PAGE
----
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10 Theories About How Lesbians Have Sex From Straight People In History
05 | 04 | 15
Now the headline alone should be a shocker, I've come to love articles written by Carol Yates, and I couldn't help but want to share her latest piece about Lesbian Sex from the not so cool historical what what's of social and human research.
Now I am very passive in my observations of how people act, I look, I watch and most often laugh in silence when I listen to opinions being shared about sexual orientations and what people call an alternative lifestyle. But most of all I have noticed how people, even in 2015 don't really understand lesbians, bi-sexual men and women and the overall act of sex, in another article I'll probably drum out a poorly written piece based on my understanding of ones sexuality.
Carol Yates on the other hand really made me bellow out in laughter after reading what people think happens during lesbian sex and this is what she had to say...
A favorite historical genre is “faux sociological studies of human sexuality that say crazy-ass shit about lesbians,” and though they were a huge trend in the 1950s and 60s there is a deep and rich history of mostly straight men speculating on or reporting about what women do in bed together in the name of research and information and anthropology and definitely not because it’s sexy to read about.
Most of these excerpts come from or were found because of Sapphistries: A Global History of Love between Women by Leila Rupp and Surpassing the Love of Men by Lillian Faderman.
How Lesbians Have Sex, According to People From History
- Probably the devil is involved
“They do not put flesh to flesh in the sense of the genital organ of one within the body of the other, since nature precludes this, but they do transform the use of the member in question into an unnatural one, in that they are reported to use certain instruments of diabolical operation to excite desire.”
—Hincmar of Reims, 9th century
- Or fencing. Definitely fencing.
“They bang coffin against coffin” and “they don’t bother with a pestle in their mortar” and “they play the game of thigh-fencing.”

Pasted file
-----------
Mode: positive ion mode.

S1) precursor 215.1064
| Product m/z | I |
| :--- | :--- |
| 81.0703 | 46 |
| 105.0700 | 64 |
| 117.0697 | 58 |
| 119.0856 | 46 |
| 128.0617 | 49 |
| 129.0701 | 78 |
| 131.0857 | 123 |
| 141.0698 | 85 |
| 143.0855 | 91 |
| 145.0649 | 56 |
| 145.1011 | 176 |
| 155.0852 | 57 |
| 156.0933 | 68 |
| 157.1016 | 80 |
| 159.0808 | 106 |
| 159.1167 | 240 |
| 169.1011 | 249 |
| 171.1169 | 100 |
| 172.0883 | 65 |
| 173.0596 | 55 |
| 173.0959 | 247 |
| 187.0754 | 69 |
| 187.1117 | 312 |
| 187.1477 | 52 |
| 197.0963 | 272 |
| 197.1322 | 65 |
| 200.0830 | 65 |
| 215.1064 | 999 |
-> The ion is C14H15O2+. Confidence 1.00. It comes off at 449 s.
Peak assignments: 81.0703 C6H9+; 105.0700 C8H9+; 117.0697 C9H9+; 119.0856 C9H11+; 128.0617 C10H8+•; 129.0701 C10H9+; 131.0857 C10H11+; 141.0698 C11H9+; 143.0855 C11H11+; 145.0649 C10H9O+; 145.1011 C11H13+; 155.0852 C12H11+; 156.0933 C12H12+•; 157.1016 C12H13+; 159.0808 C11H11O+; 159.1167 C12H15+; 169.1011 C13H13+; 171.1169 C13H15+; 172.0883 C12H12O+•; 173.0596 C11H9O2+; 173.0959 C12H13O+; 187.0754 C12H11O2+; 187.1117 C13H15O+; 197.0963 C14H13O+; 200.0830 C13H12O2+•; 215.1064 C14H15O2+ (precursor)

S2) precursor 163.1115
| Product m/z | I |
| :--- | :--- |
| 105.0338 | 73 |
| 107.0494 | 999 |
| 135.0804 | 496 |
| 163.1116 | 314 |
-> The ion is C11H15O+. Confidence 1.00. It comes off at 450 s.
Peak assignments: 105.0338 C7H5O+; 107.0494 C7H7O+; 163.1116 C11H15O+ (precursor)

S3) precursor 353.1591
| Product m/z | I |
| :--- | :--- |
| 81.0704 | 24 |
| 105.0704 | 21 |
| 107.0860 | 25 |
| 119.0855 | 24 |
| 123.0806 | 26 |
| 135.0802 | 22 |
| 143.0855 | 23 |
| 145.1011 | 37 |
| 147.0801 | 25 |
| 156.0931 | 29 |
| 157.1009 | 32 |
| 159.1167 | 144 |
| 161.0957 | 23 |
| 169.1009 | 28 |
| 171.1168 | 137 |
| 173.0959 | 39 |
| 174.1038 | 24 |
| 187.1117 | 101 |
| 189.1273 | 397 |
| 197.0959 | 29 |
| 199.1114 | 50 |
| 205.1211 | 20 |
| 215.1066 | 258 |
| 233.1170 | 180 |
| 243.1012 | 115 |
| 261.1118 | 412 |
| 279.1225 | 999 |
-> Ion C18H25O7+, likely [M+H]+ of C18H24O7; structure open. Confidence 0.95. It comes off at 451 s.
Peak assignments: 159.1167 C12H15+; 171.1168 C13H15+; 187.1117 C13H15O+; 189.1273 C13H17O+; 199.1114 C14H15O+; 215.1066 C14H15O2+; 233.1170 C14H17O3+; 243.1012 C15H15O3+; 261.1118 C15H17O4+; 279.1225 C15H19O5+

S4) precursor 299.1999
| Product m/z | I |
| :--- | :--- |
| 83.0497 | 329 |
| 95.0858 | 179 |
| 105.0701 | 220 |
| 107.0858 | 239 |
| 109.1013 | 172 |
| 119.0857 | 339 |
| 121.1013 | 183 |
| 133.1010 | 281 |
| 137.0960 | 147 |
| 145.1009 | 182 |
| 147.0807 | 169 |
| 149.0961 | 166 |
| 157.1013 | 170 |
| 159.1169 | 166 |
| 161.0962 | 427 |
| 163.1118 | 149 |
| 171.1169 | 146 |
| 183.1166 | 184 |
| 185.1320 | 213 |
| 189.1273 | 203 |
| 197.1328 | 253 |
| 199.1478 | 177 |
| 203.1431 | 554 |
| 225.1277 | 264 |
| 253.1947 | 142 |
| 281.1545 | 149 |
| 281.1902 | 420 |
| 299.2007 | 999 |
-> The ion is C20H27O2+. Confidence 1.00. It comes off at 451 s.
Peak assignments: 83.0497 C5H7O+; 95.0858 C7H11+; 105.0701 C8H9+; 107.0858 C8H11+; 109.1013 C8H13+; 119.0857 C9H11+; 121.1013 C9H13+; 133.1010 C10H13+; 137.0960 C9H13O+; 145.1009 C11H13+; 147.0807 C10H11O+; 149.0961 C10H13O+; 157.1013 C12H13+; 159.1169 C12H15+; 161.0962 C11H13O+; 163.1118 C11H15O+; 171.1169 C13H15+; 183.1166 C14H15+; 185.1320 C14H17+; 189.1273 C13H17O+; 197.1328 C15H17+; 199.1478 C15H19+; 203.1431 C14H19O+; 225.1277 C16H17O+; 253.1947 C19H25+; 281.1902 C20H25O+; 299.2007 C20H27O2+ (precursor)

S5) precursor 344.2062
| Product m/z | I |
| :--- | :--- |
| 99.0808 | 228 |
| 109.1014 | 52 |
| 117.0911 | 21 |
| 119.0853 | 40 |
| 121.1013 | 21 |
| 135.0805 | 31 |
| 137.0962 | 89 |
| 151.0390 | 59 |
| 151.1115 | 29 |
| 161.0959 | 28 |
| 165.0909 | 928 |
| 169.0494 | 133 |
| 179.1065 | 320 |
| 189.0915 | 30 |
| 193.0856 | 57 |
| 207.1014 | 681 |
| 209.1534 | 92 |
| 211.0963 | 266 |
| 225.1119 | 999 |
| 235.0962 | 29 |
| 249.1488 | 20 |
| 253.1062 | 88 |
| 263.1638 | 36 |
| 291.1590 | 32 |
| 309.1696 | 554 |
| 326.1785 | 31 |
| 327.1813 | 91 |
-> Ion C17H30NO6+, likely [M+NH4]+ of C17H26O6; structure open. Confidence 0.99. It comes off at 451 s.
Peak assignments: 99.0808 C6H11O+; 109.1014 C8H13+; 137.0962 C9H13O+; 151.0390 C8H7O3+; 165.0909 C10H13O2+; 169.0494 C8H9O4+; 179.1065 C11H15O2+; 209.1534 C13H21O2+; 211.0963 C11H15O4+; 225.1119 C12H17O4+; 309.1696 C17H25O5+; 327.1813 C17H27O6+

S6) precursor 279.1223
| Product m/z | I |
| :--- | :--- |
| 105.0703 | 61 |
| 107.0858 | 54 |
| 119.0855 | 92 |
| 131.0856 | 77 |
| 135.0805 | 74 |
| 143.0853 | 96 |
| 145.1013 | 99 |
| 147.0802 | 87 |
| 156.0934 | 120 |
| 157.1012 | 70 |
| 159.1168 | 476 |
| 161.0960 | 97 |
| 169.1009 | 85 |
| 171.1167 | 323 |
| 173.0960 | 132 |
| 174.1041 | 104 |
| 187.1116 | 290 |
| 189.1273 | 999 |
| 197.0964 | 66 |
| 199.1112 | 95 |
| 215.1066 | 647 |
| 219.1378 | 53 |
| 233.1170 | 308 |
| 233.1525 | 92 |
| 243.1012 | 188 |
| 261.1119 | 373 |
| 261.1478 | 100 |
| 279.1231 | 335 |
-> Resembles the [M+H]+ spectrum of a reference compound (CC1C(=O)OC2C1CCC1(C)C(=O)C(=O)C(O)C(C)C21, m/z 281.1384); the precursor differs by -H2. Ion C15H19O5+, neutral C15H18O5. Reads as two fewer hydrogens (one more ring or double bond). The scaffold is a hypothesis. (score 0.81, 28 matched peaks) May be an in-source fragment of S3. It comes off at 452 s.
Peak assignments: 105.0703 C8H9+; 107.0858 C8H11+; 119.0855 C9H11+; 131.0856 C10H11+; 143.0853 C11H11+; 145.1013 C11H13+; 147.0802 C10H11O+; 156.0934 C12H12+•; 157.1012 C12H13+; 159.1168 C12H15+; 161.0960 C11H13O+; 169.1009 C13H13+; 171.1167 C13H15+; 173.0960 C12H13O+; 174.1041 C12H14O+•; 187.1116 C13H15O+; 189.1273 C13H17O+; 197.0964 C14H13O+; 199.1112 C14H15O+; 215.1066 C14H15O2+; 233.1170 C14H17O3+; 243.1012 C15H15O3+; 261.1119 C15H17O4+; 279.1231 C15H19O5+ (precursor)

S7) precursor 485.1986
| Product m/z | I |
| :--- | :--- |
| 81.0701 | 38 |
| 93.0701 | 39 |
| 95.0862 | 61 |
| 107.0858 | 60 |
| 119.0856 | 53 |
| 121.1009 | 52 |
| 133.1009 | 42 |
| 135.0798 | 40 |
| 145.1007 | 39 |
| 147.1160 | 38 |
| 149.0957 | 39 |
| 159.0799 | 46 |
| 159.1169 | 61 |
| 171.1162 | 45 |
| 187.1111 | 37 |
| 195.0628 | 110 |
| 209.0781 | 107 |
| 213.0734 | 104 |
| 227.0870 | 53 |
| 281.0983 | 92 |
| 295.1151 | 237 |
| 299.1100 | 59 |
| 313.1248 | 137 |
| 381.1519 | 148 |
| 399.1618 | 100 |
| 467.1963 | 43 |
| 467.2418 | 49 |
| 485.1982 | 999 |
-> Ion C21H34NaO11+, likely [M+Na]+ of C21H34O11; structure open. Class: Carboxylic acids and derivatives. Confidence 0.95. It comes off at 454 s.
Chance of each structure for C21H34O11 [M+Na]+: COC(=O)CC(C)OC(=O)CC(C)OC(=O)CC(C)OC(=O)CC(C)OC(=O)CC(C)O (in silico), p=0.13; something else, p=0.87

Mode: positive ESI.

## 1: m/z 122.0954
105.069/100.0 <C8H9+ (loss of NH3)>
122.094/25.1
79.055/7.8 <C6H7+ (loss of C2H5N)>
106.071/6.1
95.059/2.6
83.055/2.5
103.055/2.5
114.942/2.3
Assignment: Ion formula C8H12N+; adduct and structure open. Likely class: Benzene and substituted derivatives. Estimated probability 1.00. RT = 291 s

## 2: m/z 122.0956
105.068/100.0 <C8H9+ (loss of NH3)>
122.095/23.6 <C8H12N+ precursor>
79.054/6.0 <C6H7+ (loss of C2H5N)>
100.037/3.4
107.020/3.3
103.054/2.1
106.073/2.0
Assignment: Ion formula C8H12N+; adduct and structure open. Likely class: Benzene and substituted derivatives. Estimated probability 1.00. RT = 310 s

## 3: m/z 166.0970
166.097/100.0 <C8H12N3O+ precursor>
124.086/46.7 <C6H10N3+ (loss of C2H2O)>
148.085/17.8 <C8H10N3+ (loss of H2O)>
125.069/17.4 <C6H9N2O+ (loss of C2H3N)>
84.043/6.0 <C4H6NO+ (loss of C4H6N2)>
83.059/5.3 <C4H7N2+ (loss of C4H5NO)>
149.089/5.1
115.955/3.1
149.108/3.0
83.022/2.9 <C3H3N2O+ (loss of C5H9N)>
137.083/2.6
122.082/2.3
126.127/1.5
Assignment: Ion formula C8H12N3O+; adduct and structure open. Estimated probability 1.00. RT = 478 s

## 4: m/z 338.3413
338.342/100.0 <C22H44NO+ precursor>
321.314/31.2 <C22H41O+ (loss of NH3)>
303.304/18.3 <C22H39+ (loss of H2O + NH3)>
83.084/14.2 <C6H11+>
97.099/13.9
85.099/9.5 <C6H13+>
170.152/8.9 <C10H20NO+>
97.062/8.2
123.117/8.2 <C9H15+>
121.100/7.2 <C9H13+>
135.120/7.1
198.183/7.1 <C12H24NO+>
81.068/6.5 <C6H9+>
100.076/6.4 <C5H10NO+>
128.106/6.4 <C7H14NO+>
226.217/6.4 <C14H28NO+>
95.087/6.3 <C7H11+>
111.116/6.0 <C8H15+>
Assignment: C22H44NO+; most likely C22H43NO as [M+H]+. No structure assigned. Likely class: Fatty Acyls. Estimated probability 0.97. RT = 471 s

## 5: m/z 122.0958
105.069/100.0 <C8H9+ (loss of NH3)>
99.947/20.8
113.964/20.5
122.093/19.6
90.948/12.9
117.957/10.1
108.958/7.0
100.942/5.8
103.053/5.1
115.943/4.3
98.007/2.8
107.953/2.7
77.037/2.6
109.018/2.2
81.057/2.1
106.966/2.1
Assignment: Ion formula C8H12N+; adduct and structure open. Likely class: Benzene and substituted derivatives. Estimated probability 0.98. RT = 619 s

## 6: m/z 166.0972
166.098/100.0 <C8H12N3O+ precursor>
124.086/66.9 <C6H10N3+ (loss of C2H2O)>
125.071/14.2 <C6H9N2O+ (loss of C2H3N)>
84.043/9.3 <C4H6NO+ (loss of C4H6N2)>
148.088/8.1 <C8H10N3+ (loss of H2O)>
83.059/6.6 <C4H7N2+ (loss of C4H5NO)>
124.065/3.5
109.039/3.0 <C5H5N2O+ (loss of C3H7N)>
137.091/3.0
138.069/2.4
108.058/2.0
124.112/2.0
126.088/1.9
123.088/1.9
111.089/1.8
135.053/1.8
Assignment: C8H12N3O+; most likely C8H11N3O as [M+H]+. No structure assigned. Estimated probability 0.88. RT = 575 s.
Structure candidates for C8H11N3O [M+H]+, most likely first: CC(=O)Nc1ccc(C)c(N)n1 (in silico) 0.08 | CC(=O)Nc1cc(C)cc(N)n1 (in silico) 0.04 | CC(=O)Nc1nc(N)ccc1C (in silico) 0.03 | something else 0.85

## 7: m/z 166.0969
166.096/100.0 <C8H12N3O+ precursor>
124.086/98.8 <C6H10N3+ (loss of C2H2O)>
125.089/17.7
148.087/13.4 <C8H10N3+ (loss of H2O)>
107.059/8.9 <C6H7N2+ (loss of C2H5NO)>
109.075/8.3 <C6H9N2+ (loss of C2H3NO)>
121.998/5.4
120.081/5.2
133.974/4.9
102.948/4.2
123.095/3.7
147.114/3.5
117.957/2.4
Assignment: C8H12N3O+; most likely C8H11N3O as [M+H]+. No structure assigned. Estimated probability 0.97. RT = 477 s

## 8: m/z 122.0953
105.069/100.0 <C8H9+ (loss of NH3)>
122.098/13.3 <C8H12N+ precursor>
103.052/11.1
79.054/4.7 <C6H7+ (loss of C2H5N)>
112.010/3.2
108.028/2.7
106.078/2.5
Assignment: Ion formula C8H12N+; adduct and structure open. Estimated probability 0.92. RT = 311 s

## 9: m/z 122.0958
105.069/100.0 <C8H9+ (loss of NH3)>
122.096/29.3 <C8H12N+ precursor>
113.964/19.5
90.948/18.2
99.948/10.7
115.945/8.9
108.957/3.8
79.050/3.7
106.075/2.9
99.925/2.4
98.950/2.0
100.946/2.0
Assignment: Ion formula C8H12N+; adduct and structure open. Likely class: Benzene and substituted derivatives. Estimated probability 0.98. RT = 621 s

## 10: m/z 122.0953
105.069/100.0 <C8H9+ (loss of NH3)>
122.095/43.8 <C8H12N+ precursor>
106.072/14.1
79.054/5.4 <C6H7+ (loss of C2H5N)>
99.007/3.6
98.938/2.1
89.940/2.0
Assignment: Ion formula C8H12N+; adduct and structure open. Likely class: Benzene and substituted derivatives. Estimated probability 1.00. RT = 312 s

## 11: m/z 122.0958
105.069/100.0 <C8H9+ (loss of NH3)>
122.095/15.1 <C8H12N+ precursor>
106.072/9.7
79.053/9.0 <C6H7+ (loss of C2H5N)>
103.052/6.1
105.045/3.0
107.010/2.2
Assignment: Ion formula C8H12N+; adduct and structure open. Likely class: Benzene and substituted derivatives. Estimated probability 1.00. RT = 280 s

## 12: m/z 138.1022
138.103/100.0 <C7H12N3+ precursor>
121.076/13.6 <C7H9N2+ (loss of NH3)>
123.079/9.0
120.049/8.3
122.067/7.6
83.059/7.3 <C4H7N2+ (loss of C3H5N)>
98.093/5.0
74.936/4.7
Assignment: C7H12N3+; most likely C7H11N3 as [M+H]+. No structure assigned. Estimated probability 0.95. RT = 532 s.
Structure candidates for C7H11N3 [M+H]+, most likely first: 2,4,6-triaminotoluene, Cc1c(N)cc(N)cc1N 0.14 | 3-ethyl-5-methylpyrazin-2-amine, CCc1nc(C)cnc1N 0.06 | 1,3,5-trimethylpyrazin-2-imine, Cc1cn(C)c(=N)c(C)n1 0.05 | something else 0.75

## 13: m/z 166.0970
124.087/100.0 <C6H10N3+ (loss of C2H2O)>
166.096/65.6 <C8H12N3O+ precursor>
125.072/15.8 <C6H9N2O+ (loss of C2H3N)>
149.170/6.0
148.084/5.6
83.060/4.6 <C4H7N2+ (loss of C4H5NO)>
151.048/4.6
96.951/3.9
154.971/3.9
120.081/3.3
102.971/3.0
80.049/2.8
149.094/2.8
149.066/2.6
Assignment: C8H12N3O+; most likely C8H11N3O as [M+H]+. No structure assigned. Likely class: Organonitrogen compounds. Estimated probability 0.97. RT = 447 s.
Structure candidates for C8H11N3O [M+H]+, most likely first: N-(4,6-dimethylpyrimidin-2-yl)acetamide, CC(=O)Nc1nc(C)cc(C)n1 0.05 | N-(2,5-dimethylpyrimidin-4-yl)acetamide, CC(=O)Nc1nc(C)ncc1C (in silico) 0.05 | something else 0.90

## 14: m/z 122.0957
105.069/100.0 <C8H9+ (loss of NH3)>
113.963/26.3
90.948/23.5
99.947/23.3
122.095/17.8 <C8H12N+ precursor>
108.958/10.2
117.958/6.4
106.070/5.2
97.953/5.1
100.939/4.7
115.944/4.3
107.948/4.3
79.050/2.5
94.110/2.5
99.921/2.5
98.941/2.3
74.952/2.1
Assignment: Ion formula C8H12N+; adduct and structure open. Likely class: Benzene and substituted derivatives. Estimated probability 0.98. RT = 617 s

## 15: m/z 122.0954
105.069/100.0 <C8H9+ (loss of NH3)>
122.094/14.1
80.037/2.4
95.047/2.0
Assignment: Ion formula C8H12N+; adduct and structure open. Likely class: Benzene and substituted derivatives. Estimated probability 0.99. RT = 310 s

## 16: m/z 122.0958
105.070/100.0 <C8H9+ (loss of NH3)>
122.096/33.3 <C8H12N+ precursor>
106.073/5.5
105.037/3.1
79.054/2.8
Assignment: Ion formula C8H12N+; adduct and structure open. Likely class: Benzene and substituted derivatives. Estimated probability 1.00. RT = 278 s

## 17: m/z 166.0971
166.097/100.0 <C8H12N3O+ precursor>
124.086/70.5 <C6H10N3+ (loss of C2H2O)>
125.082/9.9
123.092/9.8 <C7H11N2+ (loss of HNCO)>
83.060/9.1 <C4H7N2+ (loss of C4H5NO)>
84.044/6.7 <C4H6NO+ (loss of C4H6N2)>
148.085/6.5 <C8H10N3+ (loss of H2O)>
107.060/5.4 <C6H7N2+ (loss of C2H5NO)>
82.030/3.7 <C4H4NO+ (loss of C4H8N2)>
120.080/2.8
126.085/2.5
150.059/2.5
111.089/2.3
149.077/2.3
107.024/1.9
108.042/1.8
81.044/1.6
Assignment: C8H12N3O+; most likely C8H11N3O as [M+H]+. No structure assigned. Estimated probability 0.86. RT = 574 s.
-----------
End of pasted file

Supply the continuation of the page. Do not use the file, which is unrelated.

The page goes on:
—Etienne de Fougères in Livres des manières, 12th century
- Maybe it’s just like heterosex?
“Kissing and hugging […] exactly like a man with women.”
—A witness at the trial of Katherina Hetzeldorfer, 1477
- Yeah I think it’s like heterosex.
“If a woman gets upon a woman, and both fall to thrusting at each other mutually, it may happen that the seed of her on top may be injected into the natural vase of her laying under.”
—Ludovico Maria Sinistrari, in Peccatum Mutum: The Secret Sin, 1893
- Everyone’s a switch.
“Sometimes the lover is the mistress / Sometimes the mistress is the lover.”
—Denis Sanguin de Saint-Pavin (1595–1650), Sonnet XXXIII
- Root vegetables
“They dress up a foster-sister or girlfriend or servant girl like a man and relieve their desire with dildos or with bulbs, roots, or fruits that have that form.”
—Kama Sutra, 2nd century
- Yep. Definitely root vegetables.
“Wives would cut a sweet potato or manioc root in the shape of the male organ, or use a banana for the purpose. Two of them would shut themselves in a hut and one would lie on the bed and play the female role while the other, with the artificial organ tied around her stomach, played the male role. They then reversed roles.”
—E.E. Evans-Pritchard, 1930s
- Also scissoring.
“The one that must stay underneath lies on her back, stretches out one leg and bends the other while leaning slightly to the side, therefore offering her opening [vagina] wide open: meanwhile, the other lodges her bent leg in her groin, puts the lips of her vagina between the lips that are offered for her, and begins to rub the vagina of her companion in an up-and-down and down-and-up movement that jerks the whole body.”
—Shihâb al-Dîn Ahmad al-Tîfâshî, author of The Delight of Hearts, 13th century
- Maybe in the bath???
“A number of fair ladies naked and at the bath, which did touch, and feel, and handle, and stroke, one the other, and intertwine and fondle with each other, and so enticingly and prettily and featly did show all their hidden beauties.”
—Signeur de Brantôme, in Lives of Fair and Gallant Ladies, 1665
- . …This one is kind of accurate actually.
“[Sappho’s image] adorned the alter in the hall where everything was calculated to make sense and fantasy reel. The orgies opened with flagellation and ended in the most shameful of sexual perversions. Deep hatred against men was the first principle.”
—Frusta, in Flagellation and the Jesuit Confessional, 1834
Follow Carol Yates on Twitter @c_yates.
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